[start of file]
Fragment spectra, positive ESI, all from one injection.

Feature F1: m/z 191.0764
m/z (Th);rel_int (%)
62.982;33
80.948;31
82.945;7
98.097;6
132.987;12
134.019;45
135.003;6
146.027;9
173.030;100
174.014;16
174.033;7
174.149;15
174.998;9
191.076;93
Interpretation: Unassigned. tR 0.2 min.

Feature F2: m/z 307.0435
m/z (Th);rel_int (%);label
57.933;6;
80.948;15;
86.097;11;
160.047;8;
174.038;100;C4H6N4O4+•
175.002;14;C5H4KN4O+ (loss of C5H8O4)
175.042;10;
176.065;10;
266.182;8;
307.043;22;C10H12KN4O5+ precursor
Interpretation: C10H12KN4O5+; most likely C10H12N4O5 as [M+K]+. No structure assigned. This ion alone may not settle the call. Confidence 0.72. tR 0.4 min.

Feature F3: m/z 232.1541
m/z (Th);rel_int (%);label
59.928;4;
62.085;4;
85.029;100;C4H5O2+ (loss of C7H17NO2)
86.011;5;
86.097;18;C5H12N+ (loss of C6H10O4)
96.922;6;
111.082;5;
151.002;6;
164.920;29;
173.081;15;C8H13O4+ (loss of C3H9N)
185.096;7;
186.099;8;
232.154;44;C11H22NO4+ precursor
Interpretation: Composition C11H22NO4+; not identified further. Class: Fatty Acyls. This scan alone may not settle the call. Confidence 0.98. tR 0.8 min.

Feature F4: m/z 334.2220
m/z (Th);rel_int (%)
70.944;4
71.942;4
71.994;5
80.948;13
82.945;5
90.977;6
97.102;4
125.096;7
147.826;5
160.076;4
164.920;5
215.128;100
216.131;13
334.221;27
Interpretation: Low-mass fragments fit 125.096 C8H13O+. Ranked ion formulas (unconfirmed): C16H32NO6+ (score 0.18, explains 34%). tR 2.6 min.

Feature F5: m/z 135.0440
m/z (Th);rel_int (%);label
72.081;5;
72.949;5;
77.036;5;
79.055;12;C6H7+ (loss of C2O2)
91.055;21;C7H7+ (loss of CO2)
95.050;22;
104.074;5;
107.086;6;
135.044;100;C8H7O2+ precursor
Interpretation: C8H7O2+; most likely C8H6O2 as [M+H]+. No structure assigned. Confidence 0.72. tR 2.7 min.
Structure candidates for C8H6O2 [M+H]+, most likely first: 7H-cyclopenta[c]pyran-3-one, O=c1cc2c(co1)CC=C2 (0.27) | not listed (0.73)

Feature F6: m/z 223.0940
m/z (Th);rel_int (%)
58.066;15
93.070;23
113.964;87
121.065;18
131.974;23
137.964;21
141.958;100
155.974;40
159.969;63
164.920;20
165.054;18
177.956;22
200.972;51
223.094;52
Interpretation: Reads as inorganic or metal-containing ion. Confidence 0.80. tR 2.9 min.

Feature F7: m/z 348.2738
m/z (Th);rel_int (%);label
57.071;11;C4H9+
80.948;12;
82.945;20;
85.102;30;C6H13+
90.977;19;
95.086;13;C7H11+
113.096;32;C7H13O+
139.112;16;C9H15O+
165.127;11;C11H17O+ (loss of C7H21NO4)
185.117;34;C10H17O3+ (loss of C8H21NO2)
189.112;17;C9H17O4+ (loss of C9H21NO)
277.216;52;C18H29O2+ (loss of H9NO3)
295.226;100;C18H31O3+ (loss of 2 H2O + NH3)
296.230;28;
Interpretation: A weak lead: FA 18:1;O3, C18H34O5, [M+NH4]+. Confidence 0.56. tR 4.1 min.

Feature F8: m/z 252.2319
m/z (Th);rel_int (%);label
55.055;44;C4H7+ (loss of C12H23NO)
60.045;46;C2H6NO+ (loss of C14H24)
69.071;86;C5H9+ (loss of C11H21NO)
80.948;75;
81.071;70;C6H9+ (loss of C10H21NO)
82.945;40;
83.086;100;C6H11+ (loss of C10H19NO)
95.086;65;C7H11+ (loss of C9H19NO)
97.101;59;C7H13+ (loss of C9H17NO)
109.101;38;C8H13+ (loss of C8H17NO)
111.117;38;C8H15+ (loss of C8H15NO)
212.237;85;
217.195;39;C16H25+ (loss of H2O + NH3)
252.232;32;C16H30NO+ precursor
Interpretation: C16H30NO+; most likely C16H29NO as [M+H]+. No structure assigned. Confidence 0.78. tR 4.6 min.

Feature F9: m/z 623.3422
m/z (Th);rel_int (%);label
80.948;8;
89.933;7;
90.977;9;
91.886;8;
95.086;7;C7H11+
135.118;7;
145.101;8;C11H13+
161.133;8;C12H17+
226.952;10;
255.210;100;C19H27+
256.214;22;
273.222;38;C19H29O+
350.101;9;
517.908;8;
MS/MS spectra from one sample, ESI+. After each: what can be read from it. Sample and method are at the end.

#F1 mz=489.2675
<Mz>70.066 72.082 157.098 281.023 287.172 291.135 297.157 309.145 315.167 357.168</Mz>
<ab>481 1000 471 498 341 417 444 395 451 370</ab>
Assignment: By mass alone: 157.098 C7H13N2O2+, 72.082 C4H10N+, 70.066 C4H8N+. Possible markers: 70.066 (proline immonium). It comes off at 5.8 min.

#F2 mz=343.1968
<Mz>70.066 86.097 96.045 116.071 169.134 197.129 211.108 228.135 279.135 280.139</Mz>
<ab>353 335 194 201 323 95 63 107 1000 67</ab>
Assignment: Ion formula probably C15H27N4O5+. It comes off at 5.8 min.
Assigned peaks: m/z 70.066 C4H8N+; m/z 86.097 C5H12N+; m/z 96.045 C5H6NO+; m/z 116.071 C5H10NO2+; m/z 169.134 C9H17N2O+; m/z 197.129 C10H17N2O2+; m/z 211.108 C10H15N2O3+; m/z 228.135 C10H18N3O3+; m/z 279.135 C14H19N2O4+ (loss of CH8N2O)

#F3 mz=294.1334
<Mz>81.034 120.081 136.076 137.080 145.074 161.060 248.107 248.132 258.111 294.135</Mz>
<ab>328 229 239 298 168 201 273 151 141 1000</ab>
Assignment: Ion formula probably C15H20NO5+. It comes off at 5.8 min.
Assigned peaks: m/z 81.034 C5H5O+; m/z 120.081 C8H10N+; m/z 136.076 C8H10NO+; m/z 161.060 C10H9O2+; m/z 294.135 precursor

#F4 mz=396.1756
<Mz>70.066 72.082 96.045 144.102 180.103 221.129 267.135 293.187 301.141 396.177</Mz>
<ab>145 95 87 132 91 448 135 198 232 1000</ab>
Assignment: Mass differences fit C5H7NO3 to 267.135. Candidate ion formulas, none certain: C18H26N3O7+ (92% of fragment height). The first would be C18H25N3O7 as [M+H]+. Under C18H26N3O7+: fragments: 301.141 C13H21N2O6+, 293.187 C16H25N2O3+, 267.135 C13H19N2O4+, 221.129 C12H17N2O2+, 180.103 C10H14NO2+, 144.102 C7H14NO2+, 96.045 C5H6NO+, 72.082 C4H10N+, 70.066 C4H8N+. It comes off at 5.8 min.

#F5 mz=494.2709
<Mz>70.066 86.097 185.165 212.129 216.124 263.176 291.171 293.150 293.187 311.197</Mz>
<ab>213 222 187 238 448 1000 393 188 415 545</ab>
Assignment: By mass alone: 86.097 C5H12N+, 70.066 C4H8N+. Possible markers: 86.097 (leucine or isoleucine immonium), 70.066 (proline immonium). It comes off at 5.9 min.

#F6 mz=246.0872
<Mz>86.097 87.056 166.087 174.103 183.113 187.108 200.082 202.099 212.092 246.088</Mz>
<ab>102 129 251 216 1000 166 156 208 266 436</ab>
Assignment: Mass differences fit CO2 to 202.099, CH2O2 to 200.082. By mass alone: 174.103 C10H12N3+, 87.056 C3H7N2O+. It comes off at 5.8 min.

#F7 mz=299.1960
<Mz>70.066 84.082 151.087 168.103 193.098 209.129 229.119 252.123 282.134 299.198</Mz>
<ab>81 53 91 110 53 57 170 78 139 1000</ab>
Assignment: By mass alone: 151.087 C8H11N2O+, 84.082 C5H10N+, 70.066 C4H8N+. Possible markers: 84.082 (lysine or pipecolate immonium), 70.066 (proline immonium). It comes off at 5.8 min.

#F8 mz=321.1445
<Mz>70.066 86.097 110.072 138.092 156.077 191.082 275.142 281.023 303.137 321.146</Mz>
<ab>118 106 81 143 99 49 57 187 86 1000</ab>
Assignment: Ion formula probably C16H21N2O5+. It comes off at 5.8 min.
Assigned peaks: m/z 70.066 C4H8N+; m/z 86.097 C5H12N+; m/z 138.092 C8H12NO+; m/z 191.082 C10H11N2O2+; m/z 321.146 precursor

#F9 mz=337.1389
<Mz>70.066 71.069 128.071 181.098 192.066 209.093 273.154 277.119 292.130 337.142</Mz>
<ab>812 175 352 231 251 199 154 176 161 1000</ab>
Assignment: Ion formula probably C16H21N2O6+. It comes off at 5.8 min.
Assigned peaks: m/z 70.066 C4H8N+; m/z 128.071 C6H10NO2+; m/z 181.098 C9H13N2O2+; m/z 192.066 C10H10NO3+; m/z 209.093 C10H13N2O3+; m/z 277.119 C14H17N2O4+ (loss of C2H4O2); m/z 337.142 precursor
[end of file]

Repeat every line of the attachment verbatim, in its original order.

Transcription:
Fragment spectra, positive ESI, all from one injection.

Feature F1: m/z 191.0764
m/z (Th);rel_int (%)
62.982;33
80.948;31
82.945;7
98.097;6
132.987;12
134.019;45
135.003;6
146.027;9
173.030;100
174.014;16
174.033;7
174.149;15
174.998;9
191.076;93
Interpretation: Unassigned. tR 0.2 min.

Feature F2: m/z 307.0435
m/z (Th);rel_int (%);label
57.933;6;
80.948;15;
86.097;11;
160.047;8;
174.038;100;C4H6N4O4+•
175.002;14;C5H4KN4O+ (loss of C5H8O4)
175.042;10;
176.065;10;
266.182;8;
307.043;22;C10H12KN4O5+ precursor
Interpretation: C10H12KN4O5+; most likely C10H12N4O5 as [M+K]+. No structure assigned. This ion alone may not settle the call. Confidence 0.72. tR 0.4 min.

Feature F3: m/z 232.1541
m/z (Th);rel_int (%);label
59.928;4;
62.085;4;
85.029;100;C4H5O2+ (loss of C7H17NO2)
86.011;5;
86.097;18;C5H12N+ (loss of C6H10O4)
96.922;6;
111.082;5;
151.002;6;
164.920;29;
173.081;15;C8H13O4+ (loss of C3H9N)
185.096;7;
186.099;8;
232.154;44;C11H22NO4+ precursor
Interpretation: Composition C11H22NO4+; not identified further. Class: Fatty Acyls. This scan alone may not settle the call. Confidence 0.98. tR 0.8 min.

Feature F4: m/z 334.2220
m/z (Th);rel_int (%)
70.944;4
71.942;4
71.994;5
80.948;13
82.945;5
90.977;6
97.102;4
125.096;7
147.826;5
160.076;4
164.920;5
215.128;100
216.131;13
334.221;27
Interpretation: Low-mass fragments fit 125.096 C8H13O+. Ranked ion formulas (unconfirmed): C16H32NO6+ (score 0.18, explains 34%). tR 2.6 min.

Feature F5: m/z 135.0440
m/z (Th);rel_int (%);label
72.081;5;
72.949;5;
77.036;5;
79.055;12;C6H7+ (loss of C2O2)
91.055;21;C7H7+ (loss of CO2)
95.050;22;
104.074;5;
107.086;6;
135.044;100;C8H7O2+ precursor
Interpretation: C8H7O2+; most likely C8H6O2 as [M+H]+. No structure assigned. Confidence 0.72. tR 2.7 min.
Structure candidates for C8H6O2 [M+H]+, most likely first: 7H-cyclopenta[c]pyran-3-one, O=c1cc2c(co1)CC=C2 (0.27) | not listed (0.73)

Feature F6: m/z 223.0940
m/z (Th);rel_int (%)
58.066;15
93.070;23
113.964;87
121.065;18
131.974;23
137.964;21
141.958;100
155.974;40
159.969;63
164.920;20
165.054;18
177.956;22
200.972;51
223.094;52
Interpretation: Reads as inorganic or metal-containing ion. Confidence 0.80. tR 2.9 min.

Feature F7: m/z 348.2738
m/z (Th);rel_int (%);label
57.071;11;C4H9+
80.948;12;
82.945;20;
85.102;30;C6H13+
90.977;19;
95.086;13;C7H11+
113.096;32;C7H13O+
139.112;16;C9H15O+
165.127;11;C11H17O+ (loss of C7H21NO4)
185.117;34;C10H17O3+ (loss of C8H21NO2)
189.112;17;C9H17O4+ (loss of C9H21NO)
277.216;52;C18H29O2+ (loss of H9NO3)
295.226;100;C18H31O3+ (loss of 2 H2O + NH3)
296.230;28;
Interpretation: A weak lead: FA 18:1;O3, C18H34O5, [M+NH4]+. Confidence 0.56. tR 4.1 min.

Feature F8: m/z 252.2319
m/z (Th);rel_int (%);label
55.055;44;C4H7+ (loss of C12H23NO)
60.045;46;C2H6NO+ (loss of C14H24)
69.071;86;C5H9+ (loss of C11H21NO)
80.948;75;
81.071;70;C6H9+ (loss of C10H21NO)
82.945;40;
83.086;100;C6H11+ (loss of C10H19NO)
95.086;65;C7H11+ (loss of C9H19NO)
97.101;59;C7H13+ (loss of C9H17NO)
109.101;38;C8H13+ (loss of C8H17NO)
111.117;38;C8H15+ (loss of C8H15NO)
212.237;85;
217.195;39;C16H25+ (loss of H2O + NH3)
252.232;32;C16H30NO+ precursor
Interpretation: C16H30NO+; most likely C16H29NO as [M+H]+. No structure assigned. Confidence 0.78. tR 4.6 min.

Feature F9: m/z 623.3422
m/z (Th);rel_int (%);label
80.948;8;
89.933;7;
90.977;9;
91.886;8;
95.086;7;C7H11+
135.118;7;
145.101;8;C11H13+
161.133;8;C12H17+
226.952;10;
255.210;100;C19H27+
256.214;22;
273.222;38;C19H29O+
350.101;9;
517.908;8;
MS/MS spectra from one sample, ESI+. After each: what can be read from it. Sample and method are at the end.

#F1 mz=489.2675
<Mz>70.066 72.082 157.098 281.023 287.172 291.135 297.157 309.145 315.167 357.168</Mz>
<ab>481 1000 471 498 341 417 444 395 451 370</ab>
Assignment: By mass alone: 157.098 C7H13N2O2+, 72.082 C4H10N+, 70.066 C4H8N+. Possible markers: 70.066 (proline immonium). It comes off at 5.8 min.

#F2 mz=343.1968
<Mz>70.066 86.097 96.045 116.071 169.134 197.129 211.108 228.135 279.135 280.139</Mz>
<ab>353 335 194 201 323 95 63 107 1000 67</ab>
Assignment: Ion formula probably C15H27N4O5+. It comes off at 5.8 min.
Assigned peaks: m/z 70.066 C4H8N+; m/z 86.097 C5H12N+; m/z 96.045 C5H6NO+; m/z 116.071 C5H10NO2+; m/z 169.134 C9H17N2O+; m/z 197.129 C10H17N2O2+; m/z 211.108 C10H15N2O3+; m/z 228.135 C10H18N3O3+; m/z 279.135 C14H19N2O4+ (loss of CH8N2O)

#F3 mz=294.1334
<Mz>81.034 120.081 136.076 137.080 145.074 161.060 248.107 248.132 258.111 294.135</Mz>
<ab>328 229 239 298 168 201 273 151 141 1000</ab>
Assignment: Ion formula probably C15H20NO5+. It comes off at 5.8 min.
Assigned peaks: m/z 81.034 C5H5O+; m/z 120.081 C8H10N+; m/z 136.076 C8H10NO+; m/z 161.060 C10H9O2+; m/z 294.135 precursor

#F4 mz=396.1756
<Mz>70.066 72.082 96.045 144.102 180.103 221.129 267.135 293.187 301.141 396.177</Mz>
<ab>145 95 87 132 91 448 135 198 232 1000</ab>
Assignment: Mass differences fit C5H7NO3 to 267.135. Candidate ion formulas, none certain: C18H26N3O7+ (92% of fragment height). The first would be C18H25N3O7 as [M+H]+. Under C18H26N3O7+: fragments: 301.141 C13H21N2O6+, 293.187 C16H25N2O3+, 267.135 C13H19N2O4+, 221.129 C12H17N2O2+, 180.103 C10H14NO2+, 144.102 C7H14NO2+, 96.045 C5H6NO+, 72.082 C4H10N+, 70.066 C4H8N+. It comes off at 5.8 min.

#F5 mz=494.2709
<Mz>70.066 86.097 185.165 212.129 216.124 263.176 291.171 293.150 293.187 311.197</Mz>
<ab>213 222 187 238 448 1000 393 188 415 545</ab>
Assignment: By mass alone: 86.097 C5H12N+, 70.066 C4H8N+. Possible markers: 86.097 (leucine or isoleucine immonium), 70.066 (proline immonium). It comes off at 5.9 min.

#F6 mz=246.0872
<Mz>86.097 87.056 166.087 174.103 183.113 187.108 200.082 202.099 212.092 246.088</Mz>
<ab>102 129 251 216 1000 166 156 208 266 436</ab>
Assignment: Mass differences fit CO2 to 202.099, CH2O2 to 200.082. By mass alone: 174.103 C10H12N3+, 87.056 C3H7N2O+. It comes off at 5.8 min.

#F7 mz=299.1960
<Mz>70.066 84.082 151.087 168.103 193.098 209.129 229.119 252.123 282.134 299.198</Mz>
<ab>81 53 91 110 53 57 170 78 139 1000</ab>
Assignment: By mass alone: 151.087 C8H11N2O+, 84.082 C5H10N+, 70.066 C4H8N+. Possible markers: 84.082 (lysine or pipecolate immonium), 70.066 (proline immonium). It comes off at 5.8 min.

#F8 mz=321.1445
<Mz>70.066 86.097 110.072 138.092 156.077 191.082 275.142 281.023 303.137 321.146</Mz>
<ab>118 106 81 143 99 49 57 187 86 1000</ab>
Assignment: Ion formula probably C16H21N2O5+. It comes off at 5.8 min.
Assigned peaks: m/z 70.066 C4H8N+; m/z 86.097 C5H12N+; m/z 138.092 C8H12NO+; m/z 191.082 C10H11N2O2+; m/z 321.146 precursor

#F9 mz=337.1389
<Mz>70.066 71.069 128.071 181.098 192.066 209.093 273.154 277.119 292.130 337.142</Mz>
<ab>812 175 352 231 251 199 154 176 161 1000</ab>
Assignment: Ion formula probably C16H21N2O6+. It comes off at 5.8 min.
Assigned peaks: m/z 70.066 C4H8N+; m/z 128.071 C6H10NO2+; m/z 181.098 C9H13N2O2+; m/z 192.066 C10H10NO3+; m/z 209.093 C10H13N2O3+; m/z 277.119 C14H17N2O4+ (loss of C2H4O2); m/z 337.142 precursor